“Escalator Principle”

Also, the regulations clarify the “escalator position” requirement for reemployment rights upon return from uniformed service, an issue which has been particularly confusing for employers. The regulations define the “escalator position” as “the position the employee would have attained if his or her continuous employment had not been interrupted due to uniformed service.”  The regulations explain that the reemployment position may be: the escalator position; the pre-service position; a position comparable to the escalator or pre-service position; or the nearest approximation to one of those positions.
Notwithstanding the escalator principle, the regulations emphasize that USERRA does not require an employer to reinstate a returning service member in an employment position if the returning service member is not qualified to perform the civilian job, although the employer is obligated to make reasonable efforts to assist the returning employee to become qualified for employment.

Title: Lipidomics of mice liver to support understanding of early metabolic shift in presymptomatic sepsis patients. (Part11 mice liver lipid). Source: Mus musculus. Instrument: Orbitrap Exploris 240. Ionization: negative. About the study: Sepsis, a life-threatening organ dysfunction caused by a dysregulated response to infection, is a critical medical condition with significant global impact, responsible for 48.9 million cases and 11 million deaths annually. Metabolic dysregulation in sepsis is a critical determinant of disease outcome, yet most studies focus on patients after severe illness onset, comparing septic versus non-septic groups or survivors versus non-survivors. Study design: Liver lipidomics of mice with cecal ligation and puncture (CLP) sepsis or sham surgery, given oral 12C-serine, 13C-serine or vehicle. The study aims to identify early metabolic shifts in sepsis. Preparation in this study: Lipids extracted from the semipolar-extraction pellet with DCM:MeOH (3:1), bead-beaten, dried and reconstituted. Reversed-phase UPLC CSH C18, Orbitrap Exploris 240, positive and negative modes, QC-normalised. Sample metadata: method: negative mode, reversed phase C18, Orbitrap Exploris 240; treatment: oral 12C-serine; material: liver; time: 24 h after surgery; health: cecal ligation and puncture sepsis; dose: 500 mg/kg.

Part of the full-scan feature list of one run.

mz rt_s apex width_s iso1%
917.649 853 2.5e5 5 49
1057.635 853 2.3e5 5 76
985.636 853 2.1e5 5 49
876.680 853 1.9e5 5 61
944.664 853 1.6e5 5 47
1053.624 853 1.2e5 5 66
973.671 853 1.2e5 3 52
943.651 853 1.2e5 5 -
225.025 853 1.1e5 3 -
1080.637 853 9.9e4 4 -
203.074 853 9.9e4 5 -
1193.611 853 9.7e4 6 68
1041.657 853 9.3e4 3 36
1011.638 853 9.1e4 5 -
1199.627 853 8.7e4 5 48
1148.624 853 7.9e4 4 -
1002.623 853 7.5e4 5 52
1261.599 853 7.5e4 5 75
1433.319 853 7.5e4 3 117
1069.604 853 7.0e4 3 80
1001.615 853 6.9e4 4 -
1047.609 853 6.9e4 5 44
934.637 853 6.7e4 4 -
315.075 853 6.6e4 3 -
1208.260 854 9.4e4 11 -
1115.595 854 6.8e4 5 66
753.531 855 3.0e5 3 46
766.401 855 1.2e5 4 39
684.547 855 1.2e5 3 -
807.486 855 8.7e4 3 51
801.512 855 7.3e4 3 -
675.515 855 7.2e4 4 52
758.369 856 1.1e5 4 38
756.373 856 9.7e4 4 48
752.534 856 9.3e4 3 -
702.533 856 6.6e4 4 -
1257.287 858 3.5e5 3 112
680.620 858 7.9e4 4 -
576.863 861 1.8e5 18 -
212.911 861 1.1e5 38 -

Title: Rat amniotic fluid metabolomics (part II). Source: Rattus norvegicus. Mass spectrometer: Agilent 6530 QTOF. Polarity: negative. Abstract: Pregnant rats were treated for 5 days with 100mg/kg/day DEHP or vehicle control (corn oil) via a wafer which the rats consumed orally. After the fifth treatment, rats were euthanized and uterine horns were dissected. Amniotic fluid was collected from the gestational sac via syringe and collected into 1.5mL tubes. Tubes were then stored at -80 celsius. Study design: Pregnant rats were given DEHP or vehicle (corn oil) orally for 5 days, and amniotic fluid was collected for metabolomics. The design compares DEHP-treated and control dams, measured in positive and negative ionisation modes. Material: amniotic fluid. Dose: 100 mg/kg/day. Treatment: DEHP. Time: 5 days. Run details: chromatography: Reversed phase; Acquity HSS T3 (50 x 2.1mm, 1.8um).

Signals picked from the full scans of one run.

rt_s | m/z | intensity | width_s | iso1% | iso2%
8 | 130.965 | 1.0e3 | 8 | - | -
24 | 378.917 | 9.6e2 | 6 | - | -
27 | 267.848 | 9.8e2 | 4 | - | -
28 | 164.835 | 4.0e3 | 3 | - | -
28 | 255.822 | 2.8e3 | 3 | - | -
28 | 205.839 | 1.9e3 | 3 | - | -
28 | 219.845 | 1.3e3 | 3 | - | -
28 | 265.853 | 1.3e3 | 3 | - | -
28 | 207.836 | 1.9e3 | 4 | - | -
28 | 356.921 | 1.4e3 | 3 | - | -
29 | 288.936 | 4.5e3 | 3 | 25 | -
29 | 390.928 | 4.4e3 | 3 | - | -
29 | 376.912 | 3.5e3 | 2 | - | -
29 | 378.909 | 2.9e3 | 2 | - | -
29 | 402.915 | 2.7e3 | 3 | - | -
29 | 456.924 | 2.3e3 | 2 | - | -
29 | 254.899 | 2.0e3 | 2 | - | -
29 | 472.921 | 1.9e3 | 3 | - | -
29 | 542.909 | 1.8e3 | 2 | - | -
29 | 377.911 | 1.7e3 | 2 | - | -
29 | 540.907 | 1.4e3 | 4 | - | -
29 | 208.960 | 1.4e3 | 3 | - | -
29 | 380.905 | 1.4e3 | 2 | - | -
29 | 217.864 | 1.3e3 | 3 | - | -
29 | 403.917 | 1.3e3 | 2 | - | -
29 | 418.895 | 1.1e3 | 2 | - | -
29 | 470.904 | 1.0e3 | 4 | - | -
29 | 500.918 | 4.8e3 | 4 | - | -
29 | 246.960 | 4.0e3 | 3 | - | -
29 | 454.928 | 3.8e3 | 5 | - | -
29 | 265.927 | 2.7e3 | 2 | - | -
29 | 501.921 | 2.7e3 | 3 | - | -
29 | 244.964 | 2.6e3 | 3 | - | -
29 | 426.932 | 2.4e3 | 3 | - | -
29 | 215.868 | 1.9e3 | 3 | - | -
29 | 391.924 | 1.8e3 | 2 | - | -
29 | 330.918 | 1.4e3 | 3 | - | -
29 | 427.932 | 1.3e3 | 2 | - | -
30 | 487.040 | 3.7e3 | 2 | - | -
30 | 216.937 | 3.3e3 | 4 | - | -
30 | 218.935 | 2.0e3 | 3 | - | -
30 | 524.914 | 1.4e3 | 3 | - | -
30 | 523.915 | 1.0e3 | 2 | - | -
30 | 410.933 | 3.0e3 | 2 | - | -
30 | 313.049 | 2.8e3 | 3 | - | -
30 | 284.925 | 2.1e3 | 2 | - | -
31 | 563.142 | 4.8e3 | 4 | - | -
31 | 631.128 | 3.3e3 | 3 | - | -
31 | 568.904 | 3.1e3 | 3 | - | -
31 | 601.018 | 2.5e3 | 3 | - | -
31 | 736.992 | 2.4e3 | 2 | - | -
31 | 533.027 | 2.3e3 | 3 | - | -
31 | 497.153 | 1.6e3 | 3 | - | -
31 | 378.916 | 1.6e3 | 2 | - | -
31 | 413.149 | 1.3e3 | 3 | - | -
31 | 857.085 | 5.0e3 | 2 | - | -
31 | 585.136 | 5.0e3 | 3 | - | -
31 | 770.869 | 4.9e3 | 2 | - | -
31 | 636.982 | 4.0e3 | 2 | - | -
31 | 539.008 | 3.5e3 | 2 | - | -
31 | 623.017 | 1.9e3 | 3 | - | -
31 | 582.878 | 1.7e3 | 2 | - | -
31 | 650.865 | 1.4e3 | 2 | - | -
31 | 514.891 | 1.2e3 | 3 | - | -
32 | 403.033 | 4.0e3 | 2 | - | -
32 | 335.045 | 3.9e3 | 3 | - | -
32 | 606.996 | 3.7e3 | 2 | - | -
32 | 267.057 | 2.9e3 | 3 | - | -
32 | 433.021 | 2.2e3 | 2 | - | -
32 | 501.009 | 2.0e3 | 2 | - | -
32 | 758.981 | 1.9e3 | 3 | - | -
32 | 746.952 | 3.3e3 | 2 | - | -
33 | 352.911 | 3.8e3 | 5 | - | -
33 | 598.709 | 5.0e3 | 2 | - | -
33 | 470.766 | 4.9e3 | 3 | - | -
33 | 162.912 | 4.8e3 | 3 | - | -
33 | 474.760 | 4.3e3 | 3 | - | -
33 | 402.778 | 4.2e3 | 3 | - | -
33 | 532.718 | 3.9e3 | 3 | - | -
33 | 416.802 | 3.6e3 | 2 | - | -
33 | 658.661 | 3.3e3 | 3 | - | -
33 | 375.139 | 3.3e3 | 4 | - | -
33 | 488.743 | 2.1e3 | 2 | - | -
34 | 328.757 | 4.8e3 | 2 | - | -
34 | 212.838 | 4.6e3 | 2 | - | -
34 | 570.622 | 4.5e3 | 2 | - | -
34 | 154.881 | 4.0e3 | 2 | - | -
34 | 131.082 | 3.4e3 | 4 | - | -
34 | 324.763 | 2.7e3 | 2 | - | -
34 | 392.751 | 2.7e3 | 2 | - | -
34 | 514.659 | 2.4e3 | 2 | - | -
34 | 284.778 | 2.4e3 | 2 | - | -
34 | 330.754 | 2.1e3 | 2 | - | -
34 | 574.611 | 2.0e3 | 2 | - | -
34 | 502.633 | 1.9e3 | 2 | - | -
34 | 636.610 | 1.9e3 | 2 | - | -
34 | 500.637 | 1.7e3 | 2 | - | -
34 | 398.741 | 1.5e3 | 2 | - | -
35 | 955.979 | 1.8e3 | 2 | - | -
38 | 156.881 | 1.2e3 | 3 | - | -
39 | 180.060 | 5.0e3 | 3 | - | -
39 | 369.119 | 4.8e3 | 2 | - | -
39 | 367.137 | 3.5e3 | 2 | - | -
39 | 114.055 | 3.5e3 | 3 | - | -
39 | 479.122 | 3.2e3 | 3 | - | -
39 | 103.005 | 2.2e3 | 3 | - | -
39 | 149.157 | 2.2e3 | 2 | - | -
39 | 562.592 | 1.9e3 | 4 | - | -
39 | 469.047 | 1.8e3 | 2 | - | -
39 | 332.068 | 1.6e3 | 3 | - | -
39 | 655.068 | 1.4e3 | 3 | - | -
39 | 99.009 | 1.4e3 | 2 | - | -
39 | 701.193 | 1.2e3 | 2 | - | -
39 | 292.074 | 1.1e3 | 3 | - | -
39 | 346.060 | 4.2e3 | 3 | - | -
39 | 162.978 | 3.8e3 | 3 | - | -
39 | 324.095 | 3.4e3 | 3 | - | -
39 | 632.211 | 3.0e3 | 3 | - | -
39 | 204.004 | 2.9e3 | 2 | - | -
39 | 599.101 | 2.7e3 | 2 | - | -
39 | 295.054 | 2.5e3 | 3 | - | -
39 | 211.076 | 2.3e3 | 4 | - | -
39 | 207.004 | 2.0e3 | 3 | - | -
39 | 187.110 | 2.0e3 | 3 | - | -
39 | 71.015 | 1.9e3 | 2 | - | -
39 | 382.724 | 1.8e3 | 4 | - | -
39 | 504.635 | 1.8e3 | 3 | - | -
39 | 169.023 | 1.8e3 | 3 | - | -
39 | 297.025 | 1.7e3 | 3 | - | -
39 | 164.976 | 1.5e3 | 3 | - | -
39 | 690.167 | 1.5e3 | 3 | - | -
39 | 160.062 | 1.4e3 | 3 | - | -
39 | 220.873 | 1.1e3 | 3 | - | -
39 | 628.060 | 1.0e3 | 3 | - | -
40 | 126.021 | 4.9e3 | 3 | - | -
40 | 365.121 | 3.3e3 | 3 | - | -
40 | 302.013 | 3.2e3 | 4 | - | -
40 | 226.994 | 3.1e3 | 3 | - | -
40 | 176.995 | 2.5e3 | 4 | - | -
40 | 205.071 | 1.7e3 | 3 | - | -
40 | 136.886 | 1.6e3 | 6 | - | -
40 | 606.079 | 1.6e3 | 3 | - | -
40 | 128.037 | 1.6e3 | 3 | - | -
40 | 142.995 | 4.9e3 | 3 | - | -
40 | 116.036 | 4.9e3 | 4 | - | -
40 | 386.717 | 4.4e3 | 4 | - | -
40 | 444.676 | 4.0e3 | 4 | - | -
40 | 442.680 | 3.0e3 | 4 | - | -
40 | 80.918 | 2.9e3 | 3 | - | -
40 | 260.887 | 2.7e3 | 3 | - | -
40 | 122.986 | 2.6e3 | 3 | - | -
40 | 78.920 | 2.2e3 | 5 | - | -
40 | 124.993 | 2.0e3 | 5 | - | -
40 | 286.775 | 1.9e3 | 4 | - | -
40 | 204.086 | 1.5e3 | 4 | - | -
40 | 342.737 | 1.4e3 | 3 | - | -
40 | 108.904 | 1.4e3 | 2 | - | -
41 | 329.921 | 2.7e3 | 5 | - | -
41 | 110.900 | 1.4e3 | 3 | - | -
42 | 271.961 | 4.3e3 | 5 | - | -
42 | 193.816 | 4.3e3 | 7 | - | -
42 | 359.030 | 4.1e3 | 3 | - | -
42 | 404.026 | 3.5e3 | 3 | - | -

The regulations also clarify the application of the “escalator principle” to “rates of pay.” For example, in response to comments prepared by Ogletree Deakins on behalf of the U.S. Chamber of Commerce, VETS amended its proposed regulations to clarify the “escalator position” as applied to “merit pay” increases the service member would have obtained with “reasonable certainty,” which previously had been undefined. Under the new regulations, employers may now examine the returning employee’s own work history, the employee’s history of merit increases, and the work and pay history of employees in the same or similar position in determining whether the returning employee is entitled to a non-seniority, performance-based “merit pay” increase which might have been earned during the employee’s leave of absence.